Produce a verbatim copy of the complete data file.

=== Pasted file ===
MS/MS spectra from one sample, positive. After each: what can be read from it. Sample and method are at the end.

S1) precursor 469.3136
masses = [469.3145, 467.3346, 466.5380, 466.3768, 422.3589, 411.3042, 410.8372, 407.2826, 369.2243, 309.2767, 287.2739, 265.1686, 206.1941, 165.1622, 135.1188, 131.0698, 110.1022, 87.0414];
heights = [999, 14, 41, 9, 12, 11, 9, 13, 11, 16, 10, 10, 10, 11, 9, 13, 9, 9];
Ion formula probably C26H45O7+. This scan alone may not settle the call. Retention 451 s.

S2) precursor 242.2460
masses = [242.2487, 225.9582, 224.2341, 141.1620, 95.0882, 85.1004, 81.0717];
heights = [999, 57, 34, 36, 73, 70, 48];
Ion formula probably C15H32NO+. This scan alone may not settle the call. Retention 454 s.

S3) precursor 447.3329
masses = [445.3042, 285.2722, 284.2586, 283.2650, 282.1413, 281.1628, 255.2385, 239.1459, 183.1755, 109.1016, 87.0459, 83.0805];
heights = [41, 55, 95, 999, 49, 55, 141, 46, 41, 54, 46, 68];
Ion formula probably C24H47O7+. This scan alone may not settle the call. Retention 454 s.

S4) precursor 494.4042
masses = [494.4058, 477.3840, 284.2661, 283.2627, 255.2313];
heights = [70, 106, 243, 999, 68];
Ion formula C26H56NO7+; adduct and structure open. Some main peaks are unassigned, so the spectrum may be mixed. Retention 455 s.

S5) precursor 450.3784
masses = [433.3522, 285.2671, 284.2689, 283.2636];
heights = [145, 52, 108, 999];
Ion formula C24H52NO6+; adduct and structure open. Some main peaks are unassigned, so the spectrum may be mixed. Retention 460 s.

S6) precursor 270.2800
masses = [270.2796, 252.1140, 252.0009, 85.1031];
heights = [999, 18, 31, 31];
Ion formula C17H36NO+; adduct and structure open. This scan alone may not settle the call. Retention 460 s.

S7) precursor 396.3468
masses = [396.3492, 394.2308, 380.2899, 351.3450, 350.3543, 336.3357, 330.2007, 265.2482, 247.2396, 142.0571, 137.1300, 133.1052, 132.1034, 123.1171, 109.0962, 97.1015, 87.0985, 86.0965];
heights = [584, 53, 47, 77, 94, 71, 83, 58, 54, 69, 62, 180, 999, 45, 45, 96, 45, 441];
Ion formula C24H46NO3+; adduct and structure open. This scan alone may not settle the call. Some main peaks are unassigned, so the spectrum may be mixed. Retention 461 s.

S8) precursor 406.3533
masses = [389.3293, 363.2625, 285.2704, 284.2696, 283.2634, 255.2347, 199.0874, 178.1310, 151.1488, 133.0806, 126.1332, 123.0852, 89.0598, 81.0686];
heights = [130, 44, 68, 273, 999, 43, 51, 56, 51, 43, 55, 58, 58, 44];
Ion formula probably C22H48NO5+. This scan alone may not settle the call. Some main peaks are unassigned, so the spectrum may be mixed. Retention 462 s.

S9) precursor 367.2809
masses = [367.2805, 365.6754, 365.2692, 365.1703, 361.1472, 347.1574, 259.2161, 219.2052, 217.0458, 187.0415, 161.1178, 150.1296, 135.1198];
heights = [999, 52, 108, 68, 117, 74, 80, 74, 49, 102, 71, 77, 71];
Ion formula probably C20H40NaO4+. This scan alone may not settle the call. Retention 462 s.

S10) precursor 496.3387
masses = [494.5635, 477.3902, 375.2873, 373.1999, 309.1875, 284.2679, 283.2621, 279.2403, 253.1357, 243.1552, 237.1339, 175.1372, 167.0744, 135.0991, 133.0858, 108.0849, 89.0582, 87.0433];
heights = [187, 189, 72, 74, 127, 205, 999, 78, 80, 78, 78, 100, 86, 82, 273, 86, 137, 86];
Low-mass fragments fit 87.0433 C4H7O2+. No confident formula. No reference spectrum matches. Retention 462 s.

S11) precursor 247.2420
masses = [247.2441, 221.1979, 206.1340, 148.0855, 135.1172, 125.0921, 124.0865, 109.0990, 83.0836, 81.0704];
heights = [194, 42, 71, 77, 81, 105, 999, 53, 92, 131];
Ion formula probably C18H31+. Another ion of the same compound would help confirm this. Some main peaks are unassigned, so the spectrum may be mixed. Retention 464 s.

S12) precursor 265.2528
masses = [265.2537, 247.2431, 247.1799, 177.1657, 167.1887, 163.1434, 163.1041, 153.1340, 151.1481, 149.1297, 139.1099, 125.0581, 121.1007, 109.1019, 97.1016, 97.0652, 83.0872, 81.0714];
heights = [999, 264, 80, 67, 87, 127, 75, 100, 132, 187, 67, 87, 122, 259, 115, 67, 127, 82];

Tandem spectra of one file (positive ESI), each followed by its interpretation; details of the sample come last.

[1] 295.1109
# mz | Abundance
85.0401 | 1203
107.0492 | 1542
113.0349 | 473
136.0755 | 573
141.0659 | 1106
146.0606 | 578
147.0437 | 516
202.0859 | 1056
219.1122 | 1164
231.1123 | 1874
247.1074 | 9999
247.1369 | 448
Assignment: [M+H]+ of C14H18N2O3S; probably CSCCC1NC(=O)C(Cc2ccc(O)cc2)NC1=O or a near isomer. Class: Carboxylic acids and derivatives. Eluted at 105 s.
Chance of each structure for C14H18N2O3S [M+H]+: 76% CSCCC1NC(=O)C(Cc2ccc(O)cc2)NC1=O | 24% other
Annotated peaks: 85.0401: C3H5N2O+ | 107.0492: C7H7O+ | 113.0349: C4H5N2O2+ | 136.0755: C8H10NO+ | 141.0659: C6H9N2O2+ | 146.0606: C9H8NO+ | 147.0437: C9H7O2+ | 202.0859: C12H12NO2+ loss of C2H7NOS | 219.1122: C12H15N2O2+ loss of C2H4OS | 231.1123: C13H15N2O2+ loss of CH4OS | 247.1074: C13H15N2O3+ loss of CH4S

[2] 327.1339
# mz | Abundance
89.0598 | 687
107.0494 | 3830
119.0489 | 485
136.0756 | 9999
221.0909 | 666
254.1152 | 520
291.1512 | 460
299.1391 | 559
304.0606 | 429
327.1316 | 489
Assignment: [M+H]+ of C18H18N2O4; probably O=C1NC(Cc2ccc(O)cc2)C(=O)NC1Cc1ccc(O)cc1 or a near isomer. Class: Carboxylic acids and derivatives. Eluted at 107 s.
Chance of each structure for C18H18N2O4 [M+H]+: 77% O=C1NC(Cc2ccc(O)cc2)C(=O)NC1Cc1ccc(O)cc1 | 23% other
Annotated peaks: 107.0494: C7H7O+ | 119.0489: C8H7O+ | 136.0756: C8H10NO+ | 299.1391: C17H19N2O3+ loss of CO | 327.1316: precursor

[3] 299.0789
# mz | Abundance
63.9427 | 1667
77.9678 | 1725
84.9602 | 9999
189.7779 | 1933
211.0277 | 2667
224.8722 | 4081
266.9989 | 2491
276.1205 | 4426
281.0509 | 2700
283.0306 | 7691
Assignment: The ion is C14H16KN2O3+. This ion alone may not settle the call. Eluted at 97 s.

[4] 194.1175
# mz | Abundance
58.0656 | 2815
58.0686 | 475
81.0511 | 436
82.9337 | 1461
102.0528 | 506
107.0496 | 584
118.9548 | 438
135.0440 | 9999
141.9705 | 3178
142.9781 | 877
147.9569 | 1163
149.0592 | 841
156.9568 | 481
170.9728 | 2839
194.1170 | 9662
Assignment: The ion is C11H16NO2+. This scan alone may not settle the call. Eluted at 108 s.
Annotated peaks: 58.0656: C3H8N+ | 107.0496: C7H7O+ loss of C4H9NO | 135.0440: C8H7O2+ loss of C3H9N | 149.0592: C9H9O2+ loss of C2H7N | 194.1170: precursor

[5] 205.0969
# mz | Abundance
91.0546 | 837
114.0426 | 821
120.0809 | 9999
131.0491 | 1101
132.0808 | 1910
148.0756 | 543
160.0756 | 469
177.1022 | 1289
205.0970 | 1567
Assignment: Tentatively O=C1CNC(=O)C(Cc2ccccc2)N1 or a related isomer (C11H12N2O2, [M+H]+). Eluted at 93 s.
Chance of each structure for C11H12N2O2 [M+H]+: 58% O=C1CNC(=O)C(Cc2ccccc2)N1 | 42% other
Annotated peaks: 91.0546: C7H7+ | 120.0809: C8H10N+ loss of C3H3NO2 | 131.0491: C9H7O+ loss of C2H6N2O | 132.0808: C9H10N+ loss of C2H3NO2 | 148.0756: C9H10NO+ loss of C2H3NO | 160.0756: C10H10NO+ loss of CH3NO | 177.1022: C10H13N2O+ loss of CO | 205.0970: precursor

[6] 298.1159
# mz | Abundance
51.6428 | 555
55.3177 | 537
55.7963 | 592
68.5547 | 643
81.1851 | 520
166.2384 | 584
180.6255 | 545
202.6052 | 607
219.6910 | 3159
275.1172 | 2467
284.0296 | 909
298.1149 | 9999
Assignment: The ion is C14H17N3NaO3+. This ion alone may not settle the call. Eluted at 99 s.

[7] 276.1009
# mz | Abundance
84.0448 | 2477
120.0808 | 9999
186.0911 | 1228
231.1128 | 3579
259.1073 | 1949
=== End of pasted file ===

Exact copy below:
MS/MS spectra from one sample, positive. After each: what can be read from it. Sample and method are at the end.

S1) precursor 469.3136
masses = [469.3145, 467.3346, 466.5380, 466.3768, 422.3589, 411.3042, 410.8372, 407.2826, 369.2243, 309.2767, 287.2739, 265.1686, 206.1941, 165.1622, 135.1188, 131.0698, 110.1022, 87.0414];
heights = [999, 14, 41, 9, 12, 11, 9, 13, 11, 16, 10, 10, 10, 11, 9, 13, 9, 9];
Ion formula probably C26H45O7+. This scan alone may not settle the call. Retention 451 s.

S2) precursor 242.2460
masses = [242.2487, 225.9582, 224.2341, 141.1620, 95.0882, 85.1004, 81.0717];
heights = [999, 57, 34, 36, 73, 70, 48];
Ion formula probably C15H32NO+. This scan alone may not settle the call. Retention 454 s.

S3) precursor 447.3329
masses = [445.3042, 285.2722, 284.2586, 283.2650, 282.1413, 281.1628, 255.2385, 239.1459, 183.1755, 109.1016, 87.0459, 83.0805];
heights = [41, 55, 95, 999, 49, 55, 141, 46, 41, 54, 46, 68];
Ion formula probably C24H47O7+. This scan alone may not settle the call. Retention 454 s.

S4) precursor 494.4042
masses = [494.4058, 477.3840, 284.2661, 283.2627, 255.2313];
heights = [70, 106, 243, 999, 68];
Ion formula C26H56NO7+; adduct and structure open. Some main peaks are unassigned, so the spectrum may be mixed. Retention 455 s.

S5) precursor 450.3784
masses = [433.3522, 285.2671, 284.2689, 283.2636];
heights = [145, 52, 108, 999];
Ion formula C24H52NO6+; adduct and structure open. Some main peaks are unassigned, so the spectrum may be mixed. Retention 460 s.

S6) precursor 270.2800
masses = [270.2796, 252.1140, 252.0009, 85.1031];
heights = [999, 18, 31, 31];
Ion formula C17H36NO+; adduct and structure open. This scan alone may not settle the call. Retention 460 s.

S7) precursor 396.3468
masses = [396.3492, 394.2308, 380.2899, 351.3450, 350.3543, 336.3357, 330.2007, 265.2482, 247.2396, 142.0571, 137.1300, 133.1052, 132.1034, 123.1171, 109.0962, 97.1015, 87.0985, 86.0965];
heights = [584, 53, 47, 77, 94, 71, 83, 58, 54, 69, 62, 180, 999, 45, 45, 96, 45, 441];
Ion formula C24H46NO3+; adduct and structure open. This scan alone may not settle the call. Some main peaks are unassigned, so the spectrum may be mixed. Retention 461 s.

S8) precursor 406.3533
masses = [389.3293, 363.2625, 285.2704, 284.2696, 283.2634, 255.2347, 199.0874, 178.1310, 151.1488, 133.0806, 126.1332, 123.0852, 89.0598, 81.0686];
heights = [130, 44, 68, 273, 999, 43, 51, 56, 51, 43, 55, 58, 58, 44];
Ion formula probably C22H48NO5+. This scan alone may not settle the call. Some main peaks are unassigned, so the spectrum may be mixed. Retention 462 s.

S9) precursor 367.2809
masses = [367.2805, 365.6754, 365.2692, 365.1703, 361.1472, 347.1574, 259.2161, 219.2052, 217.0458, 187.0415, 161.1178, 150.1296, 135.1198];
heights = [999, 52, 108, 68, 117, 74, 80, 74, 49, 102, 71, 77, 71];
Ion formula probably C20H40NaO4+. This scan alone may not settle the call. Retention 462 s.

S10) precursor 496.3387
masses = [494.5635, 477.3902, 375.2873, 373.1999, 309.1875, 284.2679, 283.2621, 279.2403, 253.1357, 243.1552, 237.1339, 175.1372, 167.0744, 135.0991, 133.0858, 108.0849, 89.0582, 87.0433];
heights = [187, 189, 72, 74, 127, 205, 999, 78, 80, 78, 78, 100, 86, 82, 273, 86, 137, 86];
Low-mass fragments fit 87.0433 C4H7O2+. No confident formula. No reference spectrum matches. Retention 462 s.

S11) precursor 247.2420
masses = [247.2441, 221.1979, 206.1340, 148.0855, 135.1172, 125.0921, 124.0865, 109.0990, 83.0836, 81.0704];
heights = [194, 42, 71, 77, 81, 105, 999, 53, 92, 131];
Ion formula probably C18H31+. Another ion of the same compound would help confirm this. Some main peaks are unassigned, so the spectrum may be mixed. Retention 464 s.

S12) precursor 265.2528
masses = [265.2537, 247.2431, 247.1799, 177.1657, 167.1887, 163.1434, 163.1041, 153.1340, 151.1481, 149.1297, 139.1099, 125.0581, 121.1007, 109.1019, 97.1016, 97.0652, 83.0872, 81.0714];
heights = [999, 264, 80, 67, 87, 127, 75, 100, 132, 187, 67, 87, 122, 259, 115, 67, 127, 82];

Tandem spectra of one file (positive ESI), each followed by its interpretation; details of the sample come last.

[1] 295.1109
# mz | Abundance
85.0401 | 1203
107.0492 | 1542
113.0349 | 473
136.0755 | 573
141.0659 | 1106
146.0606 | 578
147.0437 | 516
202.0859 | 1056
219.1122 | 1164
231.1123 | 1874
247.1074 | 9999
247.1369 | 448
Assignment: [M+H]+ of C14H18N2O3S; probably CSCCC1NC(=O)C(Cc2ccc(O)cc2)NC1=O or a near isomer. Class: Carboxylic acids and derivatives. Eluted at 105 s.
Chance of each structure for C14H18N2O3S [M+H]+: 76% CSCCC1NC(=O)C(Cc2ccc(O)cc2)NC1=O | 24% other
Annotated peaks: 85.0401: C3H5N2O+ | 107.0492: C7H7O+ | 113.0349: C4H5N2O2+ | 136.0755: C8H10NO+ | 141.0659: C6H9N2O2+ | 146.0606: C9H8NO+ | 147.0437: C9H7O2+ | 202.0859: C12H12NO2+ loss of C2H7NOS | 219.1122: C12H15N2O2+ loss of C2H4OS | 231.1123: C13H15N2O2+ loss of CH4OS | 247.1074: C13H15N2O3+ loss of CH4S

[2] 327.1339
# mz | Abundance
89.0598 | 687
107.0494 | 3830
119.0489 | 485
136.0756 | 9999
221.0909 | 666
254.1152 | 520
291.1512 | 460
299.1391 | 559
304.0606 | 429
327.1316 | 489
Assignment: [M+H]+ of C18H18N2O4; probably O=C1NC(Cc2ccc(O)cc2)C(=O)NC1Cc1ccc(O)cc1 or a near isomer. Class: Carboxylic acids and derivatives. Eluted at 107 s.
Chance of each structure for C18H18N2O4 [M+H]+: 77% O=C1NC(Cc2ccc(O)cc2)C(=O)NC1Cc1ccc(O)cc1 | 23% other
Annotated peaks: 107.0494: C7H7O+ | 119.0489: C8H7O+ | 136.0756: C8H10NO+ | 299.1391: C17H19N2O3+ loss of CO | 327.1316: precursor

[3] 299.0789
# mz | Abundance
63.9427 | 1667
77.9678 | 1725
84.9602 | 9999
189.7779 | 1933
211.0277 | 2667
224.8722 | 4081
266.9989 | 2491
276.1205 | 4426
281.0509 | 2700
283.0306 | 7691
Assignment: The ion is C14H16KN2O3+. This ion alone may not settle the call. Eluted at 97 s.

[4] 194.1175
# mz | Abundance
58.0656 | 2815
58.0686 | 475
81.0511 | 436
82.9337 | 1461
102.0528 | 506
107.0496 | 584
118.9548 | 438
135.0440 | 9999
141.9705 | 3178
142.9781 | 877
147.9569 | 1163
149.0592 | 841
156.9568 | 481
170.9728 | 2839
194.1170 | 9662
Assignment: The ion is C11H16NO2+. This scan alone may not settle the call. Eluted at 108 s.
Annotated peaks: 58.0656: C3H8N+ | 107.0496: C7H7O+ loss of C4H9NO | 135.0440: C8H7O2+ loss of C3H9N | 149.0592: C9H9O2+ loss of C2H7N | 194.1170: precursor

[5] 205.0969
# mz | Abundance
91.0546 | 837
114.0426 | 821
120.0809 | 9999
131.0491 | 1101
132.0808 | 1910
148.0756 | 543
160.0756 | 469
177.1022 | 1289
205.0970 | 1567
Assignment: Tentatively O=C1CNC(=O)C(Cc2ccccc2)N1 or a related isomer (C11H12N2O2, [M+H]+). Eluted at 93 s.
Chance of each structure for C11H12N2O2 [M+H]+: 58% O=C1CNC(=O)C(Cc2ccccc2)N1 | 42% other
Annotated peaks: 91.0546: C7H7+ | 120.0809: C8H10N+ loss of C3H3NO2 | 131.0491: C9H7O+ loss of C2H6N2O | 132.0808: C9H10N+ loss of C2H3NO2 | 148.0756: C9H10NO+ loss of C2H3NO | 160.0756: C10H10NO+ loss of CH3NO | 177.1022: C10H13N2O+ loss of CO | 205.0970: precursor

[6] 298.1159
# mz | Abundance
51.6428 | 555
55.3177 | 537
55.7963 | 592
68.5547 | 643
81.1851 | 520
166.2384 | 584
180.6255 | 545
202.6052 | 607
219.6910 | 3159
275.1172 | 2467
284.0296 | 909
298.1149 | 9999
Assignment: The ion is C14H17N3NaO3+. This ion alone may not settle the call. Eluted at 99 s.

[7] 276.1009
# mz | Abundance
84.0448 | 2477
120.0808 | 9999
186.0911 | 1228
231.1128 | 3579
259.1073 | 1949